Upcoming presentation

Tuesday, December 10, 12:30, Mission Valley Library. Immunizations: The good, the bad and the future. Vaccines have been around for centuries and they are responsible for the eradication of several deadly diseases. They are not entirely benign, however. Immunization is no longer only for children. There are at least two adult vaccines that can save your life. Sponsored by OASIS. To register see their web site at http://www.oasisnet.org.

In the news

We underestimate the need for exercise.

Humans have evolved to require moderately intense physical activity every day, a concept that we discussed in this blog nearly a year ago. Now we have more compelling reasons to be active, in other words, to exercise.

A research team in Norway looked at the lifestyles of more than 23,000 young people and monitored their activity periodically for 22 years. They found that those who were inactive were twice as likely to die during the study and nearly three times as likely to die from heart attack or stroke compared to their fellow Norwegians who were physically active.

What does “physically active” mean? It’s not really intense – 150 minutes per week (2 ½ hours) of moderately intense exercise, being able to just about break a sweat, or 75 minutes (1 ¼ hours) per week of vigorous, intense, aerobic activity. Those who got religion, that is to say that they began to exercise more often and with greater intensity during the study, had survival rates between the figures noted above.

The 150-minute figure is interesting for two other reasons, just coincidentally. Another study showed that persons with prediabetes who walked for about 2 ½ hours per week were much less likely to cross the line to type 2 diabetes in the following several years. In still another study, women with osteopenia, the stage of bone loss that precedes osteoporosis, gained bone mass during the course of about one year with 2 ½ hours per week of vigorous walking.

Does it help to exercise even more than 2 1/2 hours a week? Yes, as we learn from senior athletes, especially those            who compete in various sports. But it’s nice to know that even moderate activity has real benefits.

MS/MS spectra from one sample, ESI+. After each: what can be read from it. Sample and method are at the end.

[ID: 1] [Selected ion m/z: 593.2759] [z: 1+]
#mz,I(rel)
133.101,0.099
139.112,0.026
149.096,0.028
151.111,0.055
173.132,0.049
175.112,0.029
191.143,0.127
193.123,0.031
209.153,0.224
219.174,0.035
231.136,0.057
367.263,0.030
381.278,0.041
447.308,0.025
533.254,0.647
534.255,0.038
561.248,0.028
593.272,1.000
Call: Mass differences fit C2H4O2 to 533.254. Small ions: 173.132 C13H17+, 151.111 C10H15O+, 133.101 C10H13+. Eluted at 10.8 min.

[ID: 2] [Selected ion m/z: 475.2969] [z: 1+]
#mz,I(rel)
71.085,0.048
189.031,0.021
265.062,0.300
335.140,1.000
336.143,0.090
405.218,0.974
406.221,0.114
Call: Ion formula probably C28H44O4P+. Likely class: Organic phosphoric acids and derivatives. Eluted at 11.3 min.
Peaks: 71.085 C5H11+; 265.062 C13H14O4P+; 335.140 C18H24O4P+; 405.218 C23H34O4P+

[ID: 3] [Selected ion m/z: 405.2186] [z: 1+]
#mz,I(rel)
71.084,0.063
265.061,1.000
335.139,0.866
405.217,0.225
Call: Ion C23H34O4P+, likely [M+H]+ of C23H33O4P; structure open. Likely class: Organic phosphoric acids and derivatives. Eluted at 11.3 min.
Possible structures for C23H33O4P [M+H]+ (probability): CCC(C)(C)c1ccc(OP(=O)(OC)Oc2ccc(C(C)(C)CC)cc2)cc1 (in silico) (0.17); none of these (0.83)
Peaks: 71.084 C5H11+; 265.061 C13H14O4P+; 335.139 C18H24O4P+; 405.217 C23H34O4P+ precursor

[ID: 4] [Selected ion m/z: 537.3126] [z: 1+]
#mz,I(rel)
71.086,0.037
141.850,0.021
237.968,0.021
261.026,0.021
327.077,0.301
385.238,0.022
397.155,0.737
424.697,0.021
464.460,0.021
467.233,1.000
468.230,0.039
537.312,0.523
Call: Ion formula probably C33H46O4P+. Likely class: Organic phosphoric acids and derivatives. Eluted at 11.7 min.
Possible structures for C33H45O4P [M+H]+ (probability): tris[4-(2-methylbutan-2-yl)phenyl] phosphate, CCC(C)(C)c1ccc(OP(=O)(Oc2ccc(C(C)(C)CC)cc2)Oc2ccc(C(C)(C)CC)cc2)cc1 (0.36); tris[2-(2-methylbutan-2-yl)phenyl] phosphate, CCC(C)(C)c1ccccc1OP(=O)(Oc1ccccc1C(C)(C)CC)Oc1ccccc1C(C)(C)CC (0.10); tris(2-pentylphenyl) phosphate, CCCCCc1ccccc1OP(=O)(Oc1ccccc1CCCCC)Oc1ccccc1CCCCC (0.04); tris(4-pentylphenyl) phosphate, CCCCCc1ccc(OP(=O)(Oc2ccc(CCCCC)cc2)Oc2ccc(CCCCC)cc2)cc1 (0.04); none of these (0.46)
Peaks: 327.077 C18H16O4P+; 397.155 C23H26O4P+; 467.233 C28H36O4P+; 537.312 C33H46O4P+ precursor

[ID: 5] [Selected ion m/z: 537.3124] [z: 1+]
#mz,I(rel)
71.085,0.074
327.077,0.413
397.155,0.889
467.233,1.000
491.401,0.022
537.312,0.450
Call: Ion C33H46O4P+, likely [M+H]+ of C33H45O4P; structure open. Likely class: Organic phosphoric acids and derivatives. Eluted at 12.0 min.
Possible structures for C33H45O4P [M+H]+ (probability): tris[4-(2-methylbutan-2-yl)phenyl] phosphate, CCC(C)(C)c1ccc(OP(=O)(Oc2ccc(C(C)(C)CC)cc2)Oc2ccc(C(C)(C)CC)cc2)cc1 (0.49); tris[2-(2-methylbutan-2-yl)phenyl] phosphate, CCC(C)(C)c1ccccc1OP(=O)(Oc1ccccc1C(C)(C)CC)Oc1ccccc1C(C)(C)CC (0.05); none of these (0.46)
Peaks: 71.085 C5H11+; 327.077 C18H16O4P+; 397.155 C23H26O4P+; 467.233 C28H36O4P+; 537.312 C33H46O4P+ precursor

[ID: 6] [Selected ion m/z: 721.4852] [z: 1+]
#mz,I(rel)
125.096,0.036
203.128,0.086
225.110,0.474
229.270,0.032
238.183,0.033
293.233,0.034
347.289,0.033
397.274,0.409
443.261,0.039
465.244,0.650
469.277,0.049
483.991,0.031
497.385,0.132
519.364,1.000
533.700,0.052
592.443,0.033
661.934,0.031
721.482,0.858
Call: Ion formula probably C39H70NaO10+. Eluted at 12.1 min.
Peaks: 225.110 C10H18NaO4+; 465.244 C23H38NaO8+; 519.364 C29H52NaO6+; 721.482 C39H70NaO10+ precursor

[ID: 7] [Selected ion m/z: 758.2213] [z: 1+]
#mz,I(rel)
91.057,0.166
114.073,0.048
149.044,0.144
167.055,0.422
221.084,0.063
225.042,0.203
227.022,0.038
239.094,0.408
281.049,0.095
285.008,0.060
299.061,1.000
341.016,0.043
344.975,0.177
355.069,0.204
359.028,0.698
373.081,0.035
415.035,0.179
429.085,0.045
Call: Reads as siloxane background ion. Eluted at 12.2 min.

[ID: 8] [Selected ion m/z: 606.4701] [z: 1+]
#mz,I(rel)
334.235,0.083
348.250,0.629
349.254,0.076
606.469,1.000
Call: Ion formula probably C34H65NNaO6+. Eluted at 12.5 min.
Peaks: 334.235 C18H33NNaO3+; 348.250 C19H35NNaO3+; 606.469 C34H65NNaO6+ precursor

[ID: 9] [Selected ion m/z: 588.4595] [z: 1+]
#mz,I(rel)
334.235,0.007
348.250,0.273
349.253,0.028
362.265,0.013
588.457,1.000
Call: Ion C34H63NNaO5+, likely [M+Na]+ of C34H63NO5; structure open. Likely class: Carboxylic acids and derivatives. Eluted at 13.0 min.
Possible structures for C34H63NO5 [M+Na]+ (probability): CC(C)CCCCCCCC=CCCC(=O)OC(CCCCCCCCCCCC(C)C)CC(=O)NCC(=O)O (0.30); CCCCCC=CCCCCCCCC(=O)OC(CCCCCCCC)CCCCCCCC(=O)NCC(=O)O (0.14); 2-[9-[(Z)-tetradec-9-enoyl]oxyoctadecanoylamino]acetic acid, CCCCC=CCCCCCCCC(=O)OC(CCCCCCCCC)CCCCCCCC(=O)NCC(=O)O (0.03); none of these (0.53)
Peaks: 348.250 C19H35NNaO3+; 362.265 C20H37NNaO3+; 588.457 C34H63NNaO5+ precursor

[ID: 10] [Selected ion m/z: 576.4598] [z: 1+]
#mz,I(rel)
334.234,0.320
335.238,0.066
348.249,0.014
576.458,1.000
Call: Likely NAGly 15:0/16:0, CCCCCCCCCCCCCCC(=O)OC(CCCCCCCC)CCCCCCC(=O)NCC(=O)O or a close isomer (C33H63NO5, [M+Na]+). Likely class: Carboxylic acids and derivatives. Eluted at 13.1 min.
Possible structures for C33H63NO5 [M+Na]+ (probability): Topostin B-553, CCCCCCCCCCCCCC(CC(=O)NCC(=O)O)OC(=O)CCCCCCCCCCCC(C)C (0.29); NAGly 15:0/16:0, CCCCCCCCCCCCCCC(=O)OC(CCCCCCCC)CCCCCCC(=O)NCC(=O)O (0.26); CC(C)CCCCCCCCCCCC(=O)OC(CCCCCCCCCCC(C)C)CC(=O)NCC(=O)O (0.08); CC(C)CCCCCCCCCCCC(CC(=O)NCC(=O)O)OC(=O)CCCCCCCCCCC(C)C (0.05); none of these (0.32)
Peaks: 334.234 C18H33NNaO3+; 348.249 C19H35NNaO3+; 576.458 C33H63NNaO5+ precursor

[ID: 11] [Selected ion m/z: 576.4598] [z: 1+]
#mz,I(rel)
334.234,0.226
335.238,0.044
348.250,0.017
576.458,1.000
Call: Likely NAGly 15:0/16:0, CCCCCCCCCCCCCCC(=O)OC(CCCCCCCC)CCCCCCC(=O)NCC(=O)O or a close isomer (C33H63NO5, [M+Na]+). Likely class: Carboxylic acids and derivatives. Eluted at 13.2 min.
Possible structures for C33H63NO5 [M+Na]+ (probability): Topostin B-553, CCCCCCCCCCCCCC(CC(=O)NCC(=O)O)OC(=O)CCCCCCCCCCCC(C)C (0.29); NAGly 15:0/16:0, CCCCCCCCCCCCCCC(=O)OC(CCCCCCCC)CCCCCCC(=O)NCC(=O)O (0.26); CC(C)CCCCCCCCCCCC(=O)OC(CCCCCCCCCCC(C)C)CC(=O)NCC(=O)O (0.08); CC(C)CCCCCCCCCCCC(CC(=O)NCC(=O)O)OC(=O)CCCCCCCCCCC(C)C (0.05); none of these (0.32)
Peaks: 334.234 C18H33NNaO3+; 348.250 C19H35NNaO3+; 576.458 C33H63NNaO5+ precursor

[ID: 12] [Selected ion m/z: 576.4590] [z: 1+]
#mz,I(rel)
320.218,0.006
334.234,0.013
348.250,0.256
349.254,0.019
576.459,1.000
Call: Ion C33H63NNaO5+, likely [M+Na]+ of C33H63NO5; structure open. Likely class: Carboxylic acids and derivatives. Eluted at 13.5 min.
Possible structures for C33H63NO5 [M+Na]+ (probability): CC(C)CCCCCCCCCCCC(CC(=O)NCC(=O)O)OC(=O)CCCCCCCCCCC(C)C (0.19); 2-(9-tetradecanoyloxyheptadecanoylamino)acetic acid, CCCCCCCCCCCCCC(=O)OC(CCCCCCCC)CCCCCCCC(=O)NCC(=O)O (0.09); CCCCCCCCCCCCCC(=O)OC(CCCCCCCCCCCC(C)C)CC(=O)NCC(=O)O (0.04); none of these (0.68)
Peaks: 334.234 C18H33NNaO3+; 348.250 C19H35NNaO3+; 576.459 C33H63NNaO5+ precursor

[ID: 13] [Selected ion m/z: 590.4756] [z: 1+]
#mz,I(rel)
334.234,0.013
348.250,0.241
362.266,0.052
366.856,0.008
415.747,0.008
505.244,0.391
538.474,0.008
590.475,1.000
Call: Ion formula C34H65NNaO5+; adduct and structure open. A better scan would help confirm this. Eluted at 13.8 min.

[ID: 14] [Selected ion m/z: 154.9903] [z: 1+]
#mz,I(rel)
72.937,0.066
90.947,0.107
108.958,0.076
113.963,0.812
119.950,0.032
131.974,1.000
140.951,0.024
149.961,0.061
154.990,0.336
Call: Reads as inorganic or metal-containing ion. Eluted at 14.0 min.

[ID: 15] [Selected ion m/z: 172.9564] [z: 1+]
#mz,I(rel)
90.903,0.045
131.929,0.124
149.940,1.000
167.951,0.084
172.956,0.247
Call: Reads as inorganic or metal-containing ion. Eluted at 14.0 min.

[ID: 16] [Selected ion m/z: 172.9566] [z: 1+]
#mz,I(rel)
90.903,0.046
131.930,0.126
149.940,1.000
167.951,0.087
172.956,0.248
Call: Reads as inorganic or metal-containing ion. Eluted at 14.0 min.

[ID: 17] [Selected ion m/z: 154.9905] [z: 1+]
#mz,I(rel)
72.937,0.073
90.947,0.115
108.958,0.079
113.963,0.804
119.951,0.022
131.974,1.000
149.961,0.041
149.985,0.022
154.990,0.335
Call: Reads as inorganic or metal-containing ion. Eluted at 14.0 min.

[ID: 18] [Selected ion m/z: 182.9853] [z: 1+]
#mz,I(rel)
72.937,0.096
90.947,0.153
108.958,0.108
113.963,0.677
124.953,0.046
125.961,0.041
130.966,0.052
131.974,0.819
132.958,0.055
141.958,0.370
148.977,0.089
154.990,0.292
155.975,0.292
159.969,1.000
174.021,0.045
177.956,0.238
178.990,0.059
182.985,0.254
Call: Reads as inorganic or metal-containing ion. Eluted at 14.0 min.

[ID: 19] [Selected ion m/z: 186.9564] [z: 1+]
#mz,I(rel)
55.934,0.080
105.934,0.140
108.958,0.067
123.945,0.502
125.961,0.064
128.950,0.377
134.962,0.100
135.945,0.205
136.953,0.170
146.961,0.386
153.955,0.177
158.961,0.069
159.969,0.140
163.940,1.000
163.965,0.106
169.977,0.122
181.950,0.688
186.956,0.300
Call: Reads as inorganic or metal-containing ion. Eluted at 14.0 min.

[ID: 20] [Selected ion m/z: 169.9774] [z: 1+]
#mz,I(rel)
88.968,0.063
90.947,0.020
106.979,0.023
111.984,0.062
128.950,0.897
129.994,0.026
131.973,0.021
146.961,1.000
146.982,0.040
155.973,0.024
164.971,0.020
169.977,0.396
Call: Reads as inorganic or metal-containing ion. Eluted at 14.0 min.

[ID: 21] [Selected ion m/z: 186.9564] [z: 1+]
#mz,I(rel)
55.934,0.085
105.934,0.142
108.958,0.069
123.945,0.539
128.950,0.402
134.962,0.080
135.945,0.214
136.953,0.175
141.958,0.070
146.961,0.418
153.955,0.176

Another annoyance of aging: alcohol intolerance.

          About the time we approach the end of middle age we notice that we feel the effects of alcohol after fewer drinks than in the past. It bruises our ego a little but there’s more to it. We’ve known for a century or so that driving under the influence of alcohol is responsible for tens of thousands of deaths each year. Alcohol-related falls are also a major problem, especially when so many seniors are on blood-thinning medications and even a relatively minor bump on the head can lead to fatal bleeding within the brain.

So why are we more sensitive to the effects of alcohol? The major reason is that we have a smaller percentage of body water in which the alcohol can be diluted, so our blood levels – and hence brain levels – are higher than they would have been a few decades ago.

The obesity epidemic is having an effect. Most Americans have lost muscle mass by the time they reach middle age and it has been replaced by fat. As with lower percentages of body water, lower muscle mass also results in less volume in which to dissolve the alcohol.

To a lesser extent we have lower concentrations of the enzymes in the stomach and liver that help us to break down alcohol.

The lesson is clear: two glasses of wine or the equivalent should be the limit for most mature adults. You might even have noticed that you’re not quite the same after only one glass of wine. My solution is simple: stop at two glasses and switch to water. It’s good bet that no one will even notice – because they’re still drinking alcohol.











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